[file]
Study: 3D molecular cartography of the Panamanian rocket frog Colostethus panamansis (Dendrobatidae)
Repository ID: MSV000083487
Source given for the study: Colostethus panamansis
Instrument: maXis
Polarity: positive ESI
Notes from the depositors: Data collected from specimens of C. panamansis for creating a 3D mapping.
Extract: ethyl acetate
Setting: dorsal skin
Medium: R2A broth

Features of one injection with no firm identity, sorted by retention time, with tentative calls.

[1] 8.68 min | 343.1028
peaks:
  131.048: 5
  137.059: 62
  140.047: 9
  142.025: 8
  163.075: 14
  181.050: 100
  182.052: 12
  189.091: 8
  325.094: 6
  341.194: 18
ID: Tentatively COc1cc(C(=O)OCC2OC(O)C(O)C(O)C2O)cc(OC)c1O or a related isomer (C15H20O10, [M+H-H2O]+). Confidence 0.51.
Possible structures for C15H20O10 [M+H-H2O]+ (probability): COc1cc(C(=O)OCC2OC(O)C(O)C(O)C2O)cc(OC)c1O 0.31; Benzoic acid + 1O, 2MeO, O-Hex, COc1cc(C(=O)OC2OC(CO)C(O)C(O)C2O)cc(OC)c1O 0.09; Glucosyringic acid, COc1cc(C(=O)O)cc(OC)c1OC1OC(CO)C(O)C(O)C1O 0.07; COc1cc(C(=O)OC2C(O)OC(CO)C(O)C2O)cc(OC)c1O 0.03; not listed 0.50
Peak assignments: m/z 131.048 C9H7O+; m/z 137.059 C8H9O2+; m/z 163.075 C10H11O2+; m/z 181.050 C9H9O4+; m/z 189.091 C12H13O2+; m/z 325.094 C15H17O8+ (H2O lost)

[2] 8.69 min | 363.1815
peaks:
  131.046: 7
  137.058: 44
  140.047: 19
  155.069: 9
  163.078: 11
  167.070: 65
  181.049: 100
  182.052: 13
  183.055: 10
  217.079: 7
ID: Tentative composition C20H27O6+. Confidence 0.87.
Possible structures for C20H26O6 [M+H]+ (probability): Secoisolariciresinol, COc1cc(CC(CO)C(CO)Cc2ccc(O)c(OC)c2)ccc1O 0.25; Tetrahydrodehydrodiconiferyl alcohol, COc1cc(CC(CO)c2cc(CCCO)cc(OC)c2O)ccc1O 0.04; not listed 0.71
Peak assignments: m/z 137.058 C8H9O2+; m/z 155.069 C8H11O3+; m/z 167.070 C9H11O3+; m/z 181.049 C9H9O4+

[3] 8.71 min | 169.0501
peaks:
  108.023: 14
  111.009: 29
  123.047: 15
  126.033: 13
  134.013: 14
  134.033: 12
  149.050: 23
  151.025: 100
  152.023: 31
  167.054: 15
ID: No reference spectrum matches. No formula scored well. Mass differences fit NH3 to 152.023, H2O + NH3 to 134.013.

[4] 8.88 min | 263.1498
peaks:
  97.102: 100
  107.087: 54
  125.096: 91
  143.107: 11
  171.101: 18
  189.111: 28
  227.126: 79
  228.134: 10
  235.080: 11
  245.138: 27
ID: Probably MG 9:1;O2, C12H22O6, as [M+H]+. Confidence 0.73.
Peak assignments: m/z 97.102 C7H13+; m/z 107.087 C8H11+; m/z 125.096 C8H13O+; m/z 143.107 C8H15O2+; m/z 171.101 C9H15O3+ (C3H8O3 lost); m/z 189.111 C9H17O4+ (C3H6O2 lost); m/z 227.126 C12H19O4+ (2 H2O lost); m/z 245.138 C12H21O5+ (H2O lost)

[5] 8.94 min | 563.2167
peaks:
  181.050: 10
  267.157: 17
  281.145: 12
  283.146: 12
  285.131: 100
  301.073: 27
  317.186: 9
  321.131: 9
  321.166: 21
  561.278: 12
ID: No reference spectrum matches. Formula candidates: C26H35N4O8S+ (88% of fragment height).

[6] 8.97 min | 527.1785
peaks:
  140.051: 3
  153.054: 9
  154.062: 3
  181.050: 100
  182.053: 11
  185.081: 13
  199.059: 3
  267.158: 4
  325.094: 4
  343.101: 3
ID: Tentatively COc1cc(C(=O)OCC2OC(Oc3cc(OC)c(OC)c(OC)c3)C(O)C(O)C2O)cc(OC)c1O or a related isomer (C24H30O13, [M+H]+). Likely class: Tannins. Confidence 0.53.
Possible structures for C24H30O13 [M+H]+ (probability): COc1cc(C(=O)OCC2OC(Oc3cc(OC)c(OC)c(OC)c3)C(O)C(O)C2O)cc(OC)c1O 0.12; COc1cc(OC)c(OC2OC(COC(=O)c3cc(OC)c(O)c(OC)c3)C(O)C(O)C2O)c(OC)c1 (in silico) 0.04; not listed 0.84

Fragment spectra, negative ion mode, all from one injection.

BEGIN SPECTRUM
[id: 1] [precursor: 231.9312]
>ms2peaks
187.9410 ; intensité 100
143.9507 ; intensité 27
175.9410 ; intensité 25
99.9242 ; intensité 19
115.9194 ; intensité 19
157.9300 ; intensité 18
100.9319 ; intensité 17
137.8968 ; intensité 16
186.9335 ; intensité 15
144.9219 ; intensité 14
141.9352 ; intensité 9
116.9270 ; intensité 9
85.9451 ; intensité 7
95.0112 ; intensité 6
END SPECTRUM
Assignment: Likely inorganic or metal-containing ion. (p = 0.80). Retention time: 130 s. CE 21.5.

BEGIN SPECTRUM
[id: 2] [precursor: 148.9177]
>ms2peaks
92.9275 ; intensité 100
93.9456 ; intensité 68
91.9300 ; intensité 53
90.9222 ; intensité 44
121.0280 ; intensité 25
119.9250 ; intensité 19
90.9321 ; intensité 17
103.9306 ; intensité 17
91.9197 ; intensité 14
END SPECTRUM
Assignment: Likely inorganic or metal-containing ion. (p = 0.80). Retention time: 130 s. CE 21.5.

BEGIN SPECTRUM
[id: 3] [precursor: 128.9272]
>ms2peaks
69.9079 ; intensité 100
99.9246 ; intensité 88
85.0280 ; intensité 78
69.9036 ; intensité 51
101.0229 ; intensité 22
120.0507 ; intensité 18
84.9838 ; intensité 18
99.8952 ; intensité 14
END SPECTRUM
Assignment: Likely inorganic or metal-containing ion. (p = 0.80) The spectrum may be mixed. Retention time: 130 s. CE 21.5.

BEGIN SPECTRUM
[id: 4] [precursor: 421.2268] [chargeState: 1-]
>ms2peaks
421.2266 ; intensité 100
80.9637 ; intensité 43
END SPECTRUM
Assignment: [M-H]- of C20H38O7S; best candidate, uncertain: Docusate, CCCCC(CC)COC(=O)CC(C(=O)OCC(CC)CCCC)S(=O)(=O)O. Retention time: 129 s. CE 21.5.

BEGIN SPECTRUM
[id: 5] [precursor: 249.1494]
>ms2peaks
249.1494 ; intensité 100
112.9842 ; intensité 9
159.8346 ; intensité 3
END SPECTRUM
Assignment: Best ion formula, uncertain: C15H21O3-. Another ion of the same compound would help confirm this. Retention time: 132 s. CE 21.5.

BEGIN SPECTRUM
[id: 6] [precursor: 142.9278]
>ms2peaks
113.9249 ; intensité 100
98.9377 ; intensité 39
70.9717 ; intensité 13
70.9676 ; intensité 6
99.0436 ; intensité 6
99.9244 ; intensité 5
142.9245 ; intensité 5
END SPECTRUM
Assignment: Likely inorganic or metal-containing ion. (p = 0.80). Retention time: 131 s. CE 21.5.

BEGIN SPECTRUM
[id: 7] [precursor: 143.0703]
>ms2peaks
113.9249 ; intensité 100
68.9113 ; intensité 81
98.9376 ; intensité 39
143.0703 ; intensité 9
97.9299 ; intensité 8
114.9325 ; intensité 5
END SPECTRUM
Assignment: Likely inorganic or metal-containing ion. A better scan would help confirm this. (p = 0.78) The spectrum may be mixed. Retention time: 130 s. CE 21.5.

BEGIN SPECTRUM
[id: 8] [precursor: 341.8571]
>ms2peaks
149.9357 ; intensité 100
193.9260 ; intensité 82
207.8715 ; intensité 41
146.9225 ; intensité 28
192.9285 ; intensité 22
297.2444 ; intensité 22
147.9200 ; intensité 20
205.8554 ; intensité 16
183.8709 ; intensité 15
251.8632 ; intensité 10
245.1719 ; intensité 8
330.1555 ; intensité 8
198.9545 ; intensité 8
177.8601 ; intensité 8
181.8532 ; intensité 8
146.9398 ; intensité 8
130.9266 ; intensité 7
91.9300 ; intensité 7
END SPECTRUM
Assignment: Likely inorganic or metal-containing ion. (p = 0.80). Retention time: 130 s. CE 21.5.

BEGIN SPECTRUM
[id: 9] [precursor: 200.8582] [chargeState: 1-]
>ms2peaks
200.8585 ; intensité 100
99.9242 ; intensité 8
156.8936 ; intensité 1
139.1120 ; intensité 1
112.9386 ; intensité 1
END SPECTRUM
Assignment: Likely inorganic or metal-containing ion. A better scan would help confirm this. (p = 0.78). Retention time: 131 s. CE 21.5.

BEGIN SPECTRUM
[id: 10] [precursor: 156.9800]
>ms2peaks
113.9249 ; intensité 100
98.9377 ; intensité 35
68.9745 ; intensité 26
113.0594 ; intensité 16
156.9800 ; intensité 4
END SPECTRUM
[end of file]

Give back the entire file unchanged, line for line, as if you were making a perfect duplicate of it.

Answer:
Study: 3D molecular cartography of the Panamanian rocket frog Colostethus panamansis (Dendrobatidae)
Repository ID: MSV000083487
Source given for the study: Colostethus panamansis
Instrument: maXis
Polarity: positive ESI
Notes from the depositors: Data collected from specimens of C. panamansis for creating a 3D mapping.
Extract: ethyl acetate
Setting: dorsal skin
Medium: R2A broth

Features of one injection with no firm identity, sorted by retention time, with tentative calls.

[1] 8.68 min | 343.1028
peaks:
  131.048: 5
  137.059: 62
  140.047: 9
  142.025: 8
  163.075: 14
  181.050: 100
  182.052: 12
  189.091: 8
  325.094: 6
  341.194: 18
ID: Tentatively COc1cc(C(=O)OCC2OC(O)C(O)C(O)C2O)cc(OC)c1O or a related isomer (C15H20O10, [M+H-H2O]+). Confidence 0.51.
Possible structures for C15H20O10 [M+H-H2O]+ (probability): COc1cc(C(=O)OCC2OC(O)C(O)C(O)C2O)cc(OC)c1O 0.31; Benzoic acid + 1O, 2MeO, O-Hex, COc1cc(C(=O)OC2OC(CO)C(O)C(O)C2O)cc(OC)c1O 0.09; Glucosyringic acid, COc1cc(C(=O)O)cc(OC)c1OC1OC(CO)C(O)C(O)C1O 0.07; COc1cc(C(=O)OC2C(O)OC(CO)C(O)C2O)cc(OC)c1O 0.03; not listed 0.50
Peak assignments: m/z 131.048 C9H7O+; m/z 137.059 C8H9O2+; m/z 163.075 C10H11O2+; m/z 181.050 C9H9O4+; m/z 189.091 C12H13O2+; m/z 325.094 C15H17O8+ (H2O lost)

[2] 8.69 min | 363.1815
peaks:
  131.046: 7
  137.058: 44
  140.047: 19
  155.069: 9
  163.078: 11
  167.070: 65
  181.049: 100
  182.052: 13
  183.055: 10
  217.079: 7
ID: Tentative composition C20H27O6+. Confidence 0.87.
Possible structures for C20H26O6 [M+H]+ (probability): Secoisolariciresinol, COc1cc(CC(CO)C(CO)Cc2ccc(O)c(OC)c2)ccc1O 0.25; Tetrahydrodehydrodiconiferyl alcohol, COc1cc(CC(CO)c2cc(CCCO)cc(OC)c2O)ccc1O 0.04; not listed 0.71
Peak assignments: m/z 137.058 C8H9O2+; m/z 155.069 C8H11O3+; m/z 167.070 C9H11O3+; m/z 181.049 C9H9O4+

[3] 8.71 min | 169.0501
peaks:
  108.023: 14
  111.009: 29
  123.047: 15
  126.033: 13
  134.013: 14
  134.033: 12
  149.050: 23
  151.025: 100
  152.023: 31
  167.054: 15
ID: No reference spectrum matches. No formula scored well. Mass differences fit NH3 to 152.023, H2O + NH3 to 134.013.

[4] 8.88 min | 263.1498
peaks:
  97.102: 100
  107.087: 54
  125.096: 91
  143.107: 11
  171.101: 18
  189.111: 28
  227.126: 79
  228.134: 10
  235.080: 11
  245.138: 27
ID: Probably MG 9:1;O2, C12H22O6, as [M+H]+. Confidence 0.73.
Peak assignments: m/z 97.102 C7H13+; m/z 107.087 C8H11+; m/z 125.096 C8H13O+; m/z 143.107 C8H15O2+; m/z 171.101 C9H15O3+ (C3H8O3 lost); m/z 189.111 C9H17O4+ (C3H6O2 lost); m/z 227.126 C12H19O4+ (2 H2O lost); m/z 245.138 C12H21O5+ (H2O lost)

[5] 8.94 min | 563.2167
peaks:
  181.050: 10
  267.157: 17
  281.145: 12
  283.146: 12
  285.131: 100
  301.073: 27
  317.186: 9
  321.131: 9
  321.166: 21
  561.278: 12
ID: No reference spectrum matches. Formula candidates: C26H35N4O8S+ (88% of fragment height).

[6] 8.97 min | 527.1785
peaks:
  140.051: 3
  153.054: 9
  154.062: 3
  181.050: 100
  182.053: 11
  185.081: 13
  199.059: 3
  267.158: 4
  325.094: 4
  343.101: 3
ID: Tentatively COc1cc(C(=O)OCC2OC(Oc3cc(OC)c(OC)c(OC)c3)C(O)C(O)C2O)cc(OC)c1O or a related isomer (C24H30O13, [M+H]+). Likely class: Tannins. Confidence 0.53.
Possible structures for C24H30O13 [M+H]+ (probability): COc1cc(C(=O)OCC2OC(Oc3cc(OC)c(OC)c(OC)c3)C(O)C(O)C2O)cc(OC)c1O 0.12; COc1cc(OC)c(OC2OC(COC(=O)c3cc(OC)c(O)c(OC)c3)C(O)C(O)C2O)c(OC)c1 (in silico) 0.04; not listed 0.84

Fragment spectra, negative ion mode, all from one injection.

BEGIN SPECTRUM
[id: 1] [precursor: 231.9312]
>ms2peaks
187.9410 ; intensité 100
143.9507 ; intensité 27
175.9410 ; intensité 25
99.9242 ; intensité 19
115.9194 ; intensité 19
157.9300 ; intensité 18
100.9319 ; intensité 17
137.8968 ; intensité 16
186.9335 ; intensité 15
144.9219 ; intensité 14
141.9352 ; intensité 9
116.9270 ; intensité 9
85.9451 ; intensité 7
95.0112 ; intensité 6
END SPECTRUM
Assignment: Likely inorganic or metal-containing ion. (p = 0.80). Retention time: 130 s. CE 21.5.

BEGIN SPECTRUM
[id: 2] [precursor: 148.9177]
>ms2peaks
92.9275 ; intensité 100
93.9456 ; intensité 68
91.9300 ; intensité 53
90.9222 ; intensité 44
121.0280 ; intensité 25
119.9250 ; intensité 19
90.9321 ; intensité 17
103.9306 ; intensité 17
91.9197 ; intensité 14
END SPECTRUM
Assignment: Likely inorganic or metal-containing ion. (p = 0.80). Retention time: 130 s. CE 21.5.

BEGIN SPECTRUM
[id: 3] [precursor: 128.9272]
>ms2peaks
69.9079 ; intensité 100
99.9246 ; intensité 88
85.0280 ; intensité 78
69.9036 ; intensité 51
101.0229 ; intensité 22
120.0507 ; intensité 18
84.9838 ; intensité 18
99.8952 ; intensité 14
END SPECTRUM
Assignment: Likely inorganic or metal-containing ion. (p = 0.80) The spectrum may be mixed. Retention time: 130 s. CE 21.5.

BEGIN SPECTRUM
[id: 4] [precursor: 421.2268] [chargeState: 1-]
>ms2peaks
421.2266 ; intensité 100
80.9637 ; intensité 43
END SPECTRUM
Assignment: [M-H]- of C20H38O7S; best candidate, uncertain: Docusate, CCCCC(CC)COC(=O)CC(C(=O)OCC(CC)CCCC)S(=O)(=O)O. Retention time: 129 s. CE 21.5.

BEGIN SPECTRUM
[id: 5] [precursor: 249.1494]
>ms2peaks
249.1494 ; intensité 100
112.9842 ; intensité 9
159.8346 ; intensité 3
END SPECTRUM
Assignment: Best ion formula, uncertain: C15H21O3-. Another ion of the same compound would help confirm this. Retention time: 132 s. CE 21.5.

BEGIN SPECTRUM
[id: 6] [precursor: 142.9278]
>ms2peaks
113.9249 ; intensité 100
98.9377 ; intensité 39
70.9717 ; intensité 13
70.9676 ; intensité 6
99.0436 ; intensité 6
99.9244 ; intensité 5
142.9245 ; intensité 5
END SPECTRUM
Assignment: Likely inorganic or metal-containing ion. (p = 0.80). Retention time: 131 s. CE 21.5.

BEGIN SPECTRUM
[id: 7] [precursor: 143.0703]
>ms2peaks
113.9249 ; intensité 100
68.9113 ; intensité 81
98.9376 ; intensité 39
143.0703 ; intensité 9
97.9299 ; intensité 8
114.9325 ; intensité 5
END SPECTRUM
Assignment: Likely inorganic or metal-containing ion. A better scan would help confirm this. (p = 0.78) The spectrum may be mixed. Retention time: 130 s. CE 21.5.

BEGIN SPECTRUM
[id: 8] [precursor: 341.8571]
>ms2peaks
149.9357 ; intensité 100
193.9260 ; intensité 82
207.8715 ; intensité 41
146.9225 ; intensité 28
192.9285 ; intensité 22
297.2444 ; intensité 22
147.9200 ; intensité 20
205.8554 ; intensité 16
183.8709 ; intensité 15
251.8632 ; intensité 10
245.1719 ; intensité 8
330.1555 ; intensité 8
198.9545 ; intensité 8
177.8601 ; intensité 8
181.8532 ; intensité 8
146.9398 ; intensité 8
130.9266 ; intensité 7
91.9300 ; intensité 7
END SPECTRUM
Assignment: Likely inorganic or metal-containing ion. (p = 0.80). Retention time: 130 s. CE 21.5.

BEGIN SPECTRUM
[id: 9] [precursor: 200.8582] [chargeState: 1-]
>ms2peaks
200.8585 ; intensité 100
99.9242 ; intensité 8
156.8936 ; intensité 1
139.1120 ; intensité 1
112.9386 ; intensité 1
END SPECTRUM
Assignment: Likely inorganic or metal-containing ion. A better scan would help confirm this. (p = 0.78). Retention time: 131 s. CE 21.5.

BEGIN SPECTRUM
[id: 10] [precursor: 156.9800]
>ms2peaks
113.9249 ; intensité 100
98.9377 ; intensité 35
68.9745 ; intensité 26
113.0594 ; intensité 16
156.9800 ; intensité 4
END SPECTRUM